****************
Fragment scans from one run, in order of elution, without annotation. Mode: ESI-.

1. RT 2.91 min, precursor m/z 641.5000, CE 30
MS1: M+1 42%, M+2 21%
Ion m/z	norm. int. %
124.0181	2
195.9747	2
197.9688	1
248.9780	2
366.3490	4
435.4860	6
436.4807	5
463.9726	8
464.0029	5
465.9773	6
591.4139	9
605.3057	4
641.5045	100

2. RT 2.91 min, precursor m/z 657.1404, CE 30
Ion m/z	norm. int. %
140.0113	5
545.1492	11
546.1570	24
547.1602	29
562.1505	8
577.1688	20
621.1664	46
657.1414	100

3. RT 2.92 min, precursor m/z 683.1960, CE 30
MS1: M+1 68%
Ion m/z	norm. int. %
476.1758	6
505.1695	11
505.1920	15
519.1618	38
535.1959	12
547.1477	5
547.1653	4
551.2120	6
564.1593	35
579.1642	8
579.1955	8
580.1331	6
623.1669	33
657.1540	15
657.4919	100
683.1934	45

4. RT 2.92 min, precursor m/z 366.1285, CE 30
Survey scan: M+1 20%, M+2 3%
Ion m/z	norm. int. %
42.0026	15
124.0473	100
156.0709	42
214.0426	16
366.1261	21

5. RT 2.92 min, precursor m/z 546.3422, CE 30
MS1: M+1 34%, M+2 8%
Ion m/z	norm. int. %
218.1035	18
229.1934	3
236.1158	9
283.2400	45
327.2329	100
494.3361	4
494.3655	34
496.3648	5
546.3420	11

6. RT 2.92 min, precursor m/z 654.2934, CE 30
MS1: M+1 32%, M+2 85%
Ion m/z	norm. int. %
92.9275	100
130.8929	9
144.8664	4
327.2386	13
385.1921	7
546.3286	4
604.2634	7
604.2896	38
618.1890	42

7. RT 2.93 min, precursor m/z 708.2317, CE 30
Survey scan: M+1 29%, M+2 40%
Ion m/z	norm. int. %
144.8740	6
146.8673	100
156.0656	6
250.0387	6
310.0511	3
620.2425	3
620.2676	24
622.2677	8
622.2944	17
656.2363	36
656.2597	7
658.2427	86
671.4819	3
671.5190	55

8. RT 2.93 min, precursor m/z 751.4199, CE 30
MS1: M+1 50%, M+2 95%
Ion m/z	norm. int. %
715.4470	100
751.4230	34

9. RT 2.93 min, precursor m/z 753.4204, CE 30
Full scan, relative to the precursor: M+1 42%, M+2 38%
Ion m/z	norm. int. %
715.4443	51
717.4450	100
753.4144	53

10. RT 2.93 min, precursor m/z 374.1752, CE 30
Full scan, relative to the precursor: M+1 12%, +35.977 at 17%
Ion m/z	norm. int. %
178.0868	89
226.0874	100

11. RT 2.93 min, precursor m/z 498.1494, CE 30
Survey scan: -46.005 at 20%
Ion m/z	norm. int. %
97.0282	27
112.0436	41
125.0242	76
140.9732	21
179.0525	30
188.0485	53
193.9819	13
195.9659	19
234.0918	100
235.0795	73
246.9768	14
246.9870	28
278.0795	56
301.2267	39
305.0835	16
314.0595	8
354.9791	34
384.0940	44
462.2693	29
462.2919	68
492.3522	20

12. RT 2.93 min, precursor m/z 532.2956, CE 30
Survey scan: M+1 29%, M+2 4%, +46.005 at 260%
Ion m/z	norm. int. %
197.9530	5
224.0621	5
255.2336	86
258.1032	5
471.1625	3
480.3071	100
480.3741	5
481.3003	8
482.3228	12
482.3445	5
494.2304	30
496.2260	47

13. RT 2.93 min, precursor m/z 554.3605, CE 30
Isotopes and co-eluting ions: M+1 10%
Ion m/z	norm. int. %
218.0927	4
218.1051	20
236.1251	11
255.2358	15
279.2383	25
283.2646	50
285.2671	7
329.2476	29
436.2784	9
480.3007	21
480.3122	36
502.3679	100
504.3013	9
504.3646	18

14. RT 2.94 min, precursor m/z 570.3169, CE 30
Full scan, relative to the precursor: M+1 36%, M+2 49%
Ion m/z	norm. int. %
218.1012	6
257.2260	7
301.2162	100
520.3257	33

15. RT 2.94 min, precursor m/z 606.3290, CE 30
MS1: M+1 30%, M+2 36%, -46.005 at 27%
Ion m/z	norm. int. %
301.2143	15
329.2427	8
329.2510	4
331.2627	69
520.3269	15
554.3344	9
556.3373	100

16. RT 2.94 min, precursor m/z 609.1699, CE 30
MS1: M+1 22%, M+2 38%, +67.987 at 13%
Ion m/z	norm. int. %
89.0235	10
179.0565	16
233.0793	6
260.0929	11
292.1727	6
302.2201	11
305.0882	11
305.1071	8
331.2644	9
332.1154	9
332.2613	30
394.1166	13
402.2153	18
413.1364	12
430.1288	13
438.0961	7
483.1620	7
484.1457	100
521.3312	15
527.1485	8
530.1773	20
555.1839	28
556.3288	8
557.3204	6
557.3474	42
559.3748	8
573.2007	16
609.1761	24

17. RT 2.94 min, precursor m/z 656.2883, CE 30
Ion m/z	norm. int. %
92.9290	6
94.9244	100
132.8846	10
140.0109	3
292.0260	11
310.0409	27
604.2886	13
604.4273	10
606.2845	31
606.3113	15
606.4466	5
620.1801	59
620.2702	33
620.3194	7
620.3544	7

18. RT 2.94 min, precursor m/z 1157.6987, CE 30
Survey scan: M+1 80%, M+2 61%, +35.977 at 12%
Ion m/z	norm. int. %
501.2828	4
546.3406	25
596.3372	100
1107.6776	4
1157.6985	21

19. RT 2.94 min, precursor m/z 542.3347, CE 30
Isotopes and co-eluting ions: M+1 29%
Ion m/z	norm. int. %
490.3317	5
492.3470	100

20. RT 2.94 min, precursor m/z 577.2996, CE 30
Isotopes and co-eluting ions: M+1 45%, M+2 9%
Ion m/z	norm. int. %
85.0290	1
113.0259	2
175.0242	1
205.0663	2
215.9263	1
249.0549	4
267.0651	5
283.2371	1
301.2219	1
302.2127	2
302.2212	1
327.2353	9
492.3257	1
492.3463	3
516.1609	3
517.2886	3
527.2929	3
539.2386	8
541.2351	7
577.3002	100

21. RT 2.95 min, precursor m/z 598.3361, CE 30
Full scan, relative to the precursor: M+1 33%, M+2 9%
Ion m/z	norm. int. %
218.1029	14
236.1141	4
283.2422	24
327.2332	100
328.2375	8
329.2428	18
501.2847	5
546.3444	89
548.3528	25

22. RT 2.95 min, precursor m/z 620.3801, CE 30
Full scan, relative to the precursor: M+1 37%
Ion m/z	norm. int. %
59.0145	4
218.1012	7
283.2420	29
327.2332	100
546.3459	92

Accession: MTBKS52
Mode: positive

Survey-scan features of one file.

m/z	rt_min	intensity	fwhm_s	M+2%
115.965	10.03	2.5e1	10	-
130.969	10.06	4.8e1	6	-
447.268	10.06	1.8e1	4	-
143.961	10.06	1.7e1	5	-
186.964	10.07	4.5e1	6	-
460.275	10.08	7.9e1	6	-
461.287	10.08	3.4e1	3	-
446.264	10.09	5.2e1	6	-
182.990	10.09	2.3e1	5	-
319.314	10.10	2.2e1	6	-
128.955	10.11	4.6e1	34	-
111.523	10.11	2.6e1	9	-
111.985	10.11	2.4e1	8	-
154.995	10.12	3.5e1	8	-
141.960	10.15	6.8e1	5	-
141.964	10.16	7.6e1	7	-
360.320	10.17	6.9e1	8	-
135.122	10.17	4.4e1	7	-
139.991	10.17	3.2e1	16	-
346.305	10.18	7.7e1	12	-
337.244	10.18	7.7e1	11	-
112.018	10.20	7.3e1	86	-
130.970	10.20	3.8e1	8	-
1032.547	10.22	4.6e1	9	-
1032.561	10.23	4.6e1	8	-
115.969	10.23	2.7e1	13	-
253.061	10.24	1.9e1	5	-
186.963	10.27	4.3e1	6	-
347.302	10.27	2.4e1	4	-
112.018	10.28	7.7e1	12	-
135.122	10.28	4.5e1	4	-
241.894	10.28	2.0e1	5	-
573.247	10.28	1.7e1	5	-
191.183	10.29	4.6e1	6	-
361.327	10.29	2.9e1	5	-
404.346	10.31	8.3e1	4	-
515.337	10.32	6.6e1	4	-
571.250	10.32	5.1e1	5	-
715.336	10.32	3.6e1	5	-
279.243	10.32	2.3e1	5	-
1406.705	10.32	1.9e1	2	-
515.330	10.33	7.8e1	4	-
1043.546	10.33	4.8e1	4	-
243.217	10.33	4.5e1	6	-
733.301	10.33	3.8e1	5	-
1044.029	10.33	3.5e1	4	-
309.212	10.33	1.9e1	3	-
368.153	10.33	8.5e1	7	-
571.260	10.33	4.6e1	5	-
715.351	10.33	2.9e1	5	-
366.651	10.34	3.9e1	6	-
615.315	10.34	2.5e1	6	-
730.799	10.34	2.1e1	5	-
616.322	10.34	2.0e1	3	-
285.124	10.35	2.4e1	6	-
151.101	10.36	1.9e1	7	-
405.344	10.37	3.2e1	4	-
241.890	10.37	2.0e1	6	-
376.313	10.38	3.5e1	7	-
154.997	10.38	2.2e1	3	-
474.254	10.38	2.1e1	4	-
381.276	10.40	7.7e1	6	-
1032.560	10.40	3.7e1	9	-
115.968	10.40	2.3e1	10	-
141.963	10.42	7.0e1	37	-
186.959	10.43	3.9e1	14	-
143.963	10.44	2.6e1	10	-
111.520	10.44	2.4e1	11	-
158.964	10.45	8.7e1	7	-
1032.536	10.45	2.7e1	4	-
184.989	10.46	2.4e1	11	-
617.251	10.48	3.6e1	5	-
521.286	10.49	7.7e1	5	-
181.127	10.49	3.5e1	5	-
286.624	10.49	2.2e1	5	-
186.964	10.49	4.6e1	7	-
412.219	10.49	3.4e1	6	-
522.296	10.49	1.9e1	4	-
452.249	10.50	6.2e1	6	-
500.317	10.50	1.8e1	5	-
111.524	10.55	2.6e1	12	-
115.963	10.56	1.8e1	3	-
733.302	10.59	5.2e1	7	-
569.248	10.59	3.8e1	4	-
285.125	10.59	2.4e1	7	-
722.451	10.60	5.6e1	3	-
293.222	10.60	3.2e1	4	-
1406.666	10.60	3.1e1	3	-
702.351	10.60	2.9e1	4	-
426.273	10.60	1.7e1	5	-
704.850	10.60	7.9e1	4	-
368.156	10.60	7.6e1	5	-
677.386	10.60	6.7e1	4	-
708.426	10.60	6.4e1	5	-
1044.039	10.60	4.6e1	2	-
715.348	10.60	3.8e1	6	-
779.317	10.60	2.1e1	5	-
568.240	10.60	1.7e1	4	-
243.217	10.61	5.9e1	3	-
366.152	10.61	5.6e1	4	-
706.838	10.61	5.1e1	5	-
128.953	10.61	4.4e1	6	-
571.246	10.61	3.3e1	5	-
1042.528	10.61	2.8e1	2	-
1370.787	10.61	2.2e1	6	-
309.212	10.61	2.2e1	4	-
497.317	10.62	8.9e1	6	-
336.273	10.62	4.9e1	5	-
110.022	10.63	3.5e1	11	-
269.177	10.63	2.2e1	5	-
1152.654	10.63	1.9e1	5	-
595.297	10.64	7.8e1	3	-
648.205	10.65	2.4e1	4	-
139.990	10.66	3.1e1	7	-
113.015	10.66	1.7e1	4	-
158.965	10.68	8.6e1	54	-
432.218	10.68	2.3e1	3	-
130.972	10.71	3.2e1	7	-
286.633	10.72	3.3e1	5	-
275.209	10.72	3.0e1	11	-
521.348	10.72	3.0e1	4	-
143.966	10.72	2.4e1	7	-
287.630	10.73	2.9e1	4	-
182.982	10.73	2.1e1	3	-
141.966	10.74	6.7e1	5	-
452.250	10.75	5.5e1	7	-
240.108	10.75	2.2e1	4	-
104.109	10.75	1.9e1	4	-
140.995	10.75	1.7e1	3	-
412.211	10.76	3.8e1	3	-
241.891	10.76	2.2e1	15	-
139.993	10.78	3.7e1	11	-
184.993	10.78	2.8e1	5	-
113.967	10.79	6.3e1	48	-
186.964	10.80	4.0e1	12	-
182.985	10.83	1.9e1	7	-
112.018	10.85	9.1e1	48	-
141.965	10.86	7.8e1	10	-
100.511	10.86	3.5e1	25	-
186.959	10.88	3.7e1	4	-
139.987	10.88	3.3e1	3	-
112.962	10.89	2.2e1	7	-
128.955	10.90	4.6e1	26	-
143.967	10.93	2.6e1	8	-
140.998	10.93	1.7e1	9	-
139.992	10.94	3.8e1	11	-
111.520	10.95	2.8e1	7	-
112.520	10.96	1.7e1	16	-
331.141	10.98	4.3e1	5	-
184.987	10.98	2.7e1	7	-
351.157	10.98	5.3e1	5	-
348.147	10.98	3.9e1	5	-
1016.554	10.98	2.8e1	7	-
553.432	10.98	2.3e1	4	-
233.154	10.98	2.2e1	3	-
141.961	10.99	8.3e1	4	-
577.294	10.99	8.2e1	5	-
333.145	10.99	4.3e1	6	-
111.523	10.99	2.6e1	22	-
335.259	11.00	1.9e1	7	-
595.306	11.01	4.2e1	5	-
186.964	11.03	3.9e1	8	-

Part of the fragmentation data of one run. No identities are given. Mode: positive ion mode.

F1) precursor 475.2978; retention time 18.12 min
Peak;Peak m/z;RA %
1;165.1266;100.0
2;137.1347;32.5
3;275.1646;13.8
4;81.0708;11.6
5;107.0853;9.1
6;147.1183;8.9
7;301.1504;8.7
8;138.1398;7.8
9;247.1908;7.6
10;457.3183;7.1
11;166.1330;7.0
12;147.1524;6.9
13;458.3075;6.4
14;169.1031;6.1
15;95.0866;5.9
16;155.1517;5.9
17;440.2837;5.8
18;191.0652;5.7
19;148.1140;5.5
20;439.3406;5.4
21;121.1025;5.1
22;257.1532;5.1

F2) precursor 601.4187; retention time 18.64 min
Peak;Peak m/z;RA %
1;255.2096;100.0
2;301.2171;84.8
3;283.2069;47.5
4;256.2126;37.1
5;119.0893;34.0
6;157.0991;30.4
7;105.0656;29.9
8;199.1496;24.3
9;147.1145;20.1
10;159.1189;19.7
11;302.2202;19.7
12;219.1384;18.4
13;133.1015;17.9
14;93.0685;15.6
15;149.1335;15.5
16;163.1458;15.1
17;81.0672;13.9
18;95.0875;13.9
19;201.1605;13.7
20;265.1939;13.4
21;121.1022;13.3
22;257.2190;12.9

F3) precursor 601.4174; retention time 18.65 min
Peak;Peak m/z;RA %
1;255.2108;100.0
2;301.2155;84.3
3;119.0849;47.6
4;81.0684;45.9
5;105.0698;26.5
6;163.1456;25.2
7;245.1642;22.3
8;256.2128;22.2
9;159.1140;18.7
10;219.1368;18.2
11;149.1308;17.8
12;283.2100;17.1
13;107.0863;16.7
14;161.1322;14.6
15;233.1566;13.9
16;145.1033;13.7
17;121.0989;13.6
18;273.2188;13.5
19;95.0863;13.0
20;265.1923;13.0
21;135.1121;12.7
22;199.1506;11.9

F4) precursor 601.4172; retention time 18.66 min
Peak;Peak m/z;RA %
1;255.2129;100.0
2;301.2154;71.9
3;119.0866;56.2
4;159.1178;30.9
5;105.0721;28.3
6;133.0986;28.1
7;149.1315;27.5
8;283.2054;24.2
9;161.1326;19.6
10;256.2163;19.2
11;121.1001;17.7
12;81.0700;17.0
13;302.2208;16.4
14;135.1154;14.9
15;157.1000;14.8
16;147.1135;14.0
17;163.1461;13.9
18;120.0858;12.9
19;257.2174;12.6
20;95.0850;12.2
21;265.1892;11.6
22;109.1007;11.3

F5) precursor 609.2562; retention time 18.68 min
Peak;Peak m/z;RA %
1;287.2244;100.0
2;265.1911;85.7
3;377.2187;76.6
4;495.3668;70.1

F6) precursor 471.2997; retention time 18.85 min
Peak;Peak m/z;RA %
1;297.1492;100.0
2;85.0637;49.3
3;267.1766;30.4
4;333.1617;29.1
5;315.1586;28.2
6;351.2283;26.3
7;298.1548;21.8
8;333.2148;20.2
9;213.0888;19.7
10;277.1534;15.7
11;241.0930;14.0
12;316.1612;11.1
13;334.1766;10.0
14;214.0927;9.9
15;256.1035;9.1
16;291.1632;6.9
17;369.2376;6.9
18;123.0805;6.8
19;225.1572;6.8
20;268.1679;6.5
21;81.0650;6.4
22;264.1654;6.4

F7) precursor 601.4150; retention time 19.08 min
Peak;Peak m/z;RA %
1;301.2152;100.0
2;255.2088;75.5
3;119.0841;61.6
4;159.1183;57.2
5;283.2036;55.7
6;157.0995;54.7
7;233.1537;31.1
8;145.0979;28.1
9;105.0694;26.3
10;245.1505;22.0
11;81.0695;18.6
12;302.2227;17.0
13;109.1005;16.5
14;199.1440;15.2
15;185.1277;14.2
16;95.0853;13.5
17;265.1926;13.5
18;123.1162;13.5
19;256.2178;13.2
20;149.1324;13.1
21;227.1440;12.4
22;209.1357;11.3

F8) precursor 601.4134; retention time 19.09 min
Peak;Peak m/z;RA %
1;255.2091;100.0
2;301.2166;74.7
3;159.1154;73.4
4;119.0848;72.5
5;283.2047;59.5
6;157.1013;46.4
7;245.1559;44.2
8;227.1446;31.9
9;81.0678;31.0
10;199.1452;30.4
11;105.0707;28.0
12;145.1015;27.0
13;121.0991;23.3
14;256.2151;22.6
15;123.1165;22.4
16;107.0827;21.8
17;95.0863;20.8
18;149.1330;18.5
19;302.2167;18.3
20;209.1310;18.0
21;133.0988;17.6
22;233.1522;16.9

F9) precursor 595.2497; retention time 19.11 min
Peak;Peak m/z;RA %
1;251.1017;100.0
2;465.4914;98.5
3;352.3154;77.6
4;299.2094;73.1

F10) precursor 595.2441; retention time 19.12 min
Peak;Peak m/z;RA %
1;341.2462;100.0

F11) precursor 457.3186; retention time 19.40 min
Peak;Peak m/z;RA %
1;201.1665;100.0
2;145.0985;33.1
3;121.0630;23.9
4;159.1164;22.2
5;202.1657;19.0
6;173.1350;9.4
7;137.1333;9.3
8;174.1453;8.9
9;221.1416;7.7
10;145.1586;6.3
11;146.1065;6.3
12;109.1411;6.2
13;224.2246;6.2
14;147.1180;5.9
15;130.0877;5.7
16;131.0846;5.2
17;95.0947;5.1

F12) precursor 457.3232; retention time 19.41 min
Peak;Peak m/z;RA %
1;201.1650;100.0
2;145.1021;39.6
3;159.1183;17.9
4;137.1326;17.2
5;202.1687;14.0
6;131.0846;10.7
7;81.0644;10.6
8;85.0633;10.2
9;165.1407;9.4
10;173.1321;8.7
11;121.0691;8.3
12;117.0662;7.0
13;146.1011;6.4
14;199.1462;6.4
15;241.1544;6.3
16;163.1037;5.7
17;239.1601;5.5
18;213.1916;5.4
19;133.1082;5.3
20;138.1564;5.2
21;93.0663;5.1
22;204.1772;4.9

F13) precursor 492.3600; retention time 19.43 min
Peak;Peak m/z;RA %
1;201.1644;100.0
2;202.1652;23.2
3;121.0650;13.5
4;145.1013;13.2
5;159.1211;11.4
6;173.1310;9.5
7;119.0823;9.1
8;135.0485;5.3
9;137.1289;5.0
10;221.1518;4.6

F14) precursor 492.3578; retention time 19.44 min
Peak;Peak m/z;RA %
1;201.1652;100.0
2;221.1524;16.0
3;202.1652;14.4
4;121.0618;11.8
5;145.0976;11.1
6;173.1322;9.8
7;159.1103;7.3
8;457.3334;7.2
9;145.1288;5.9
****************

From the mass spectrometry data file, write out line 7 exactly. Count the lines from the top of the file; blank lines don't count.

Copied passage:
197.9688	1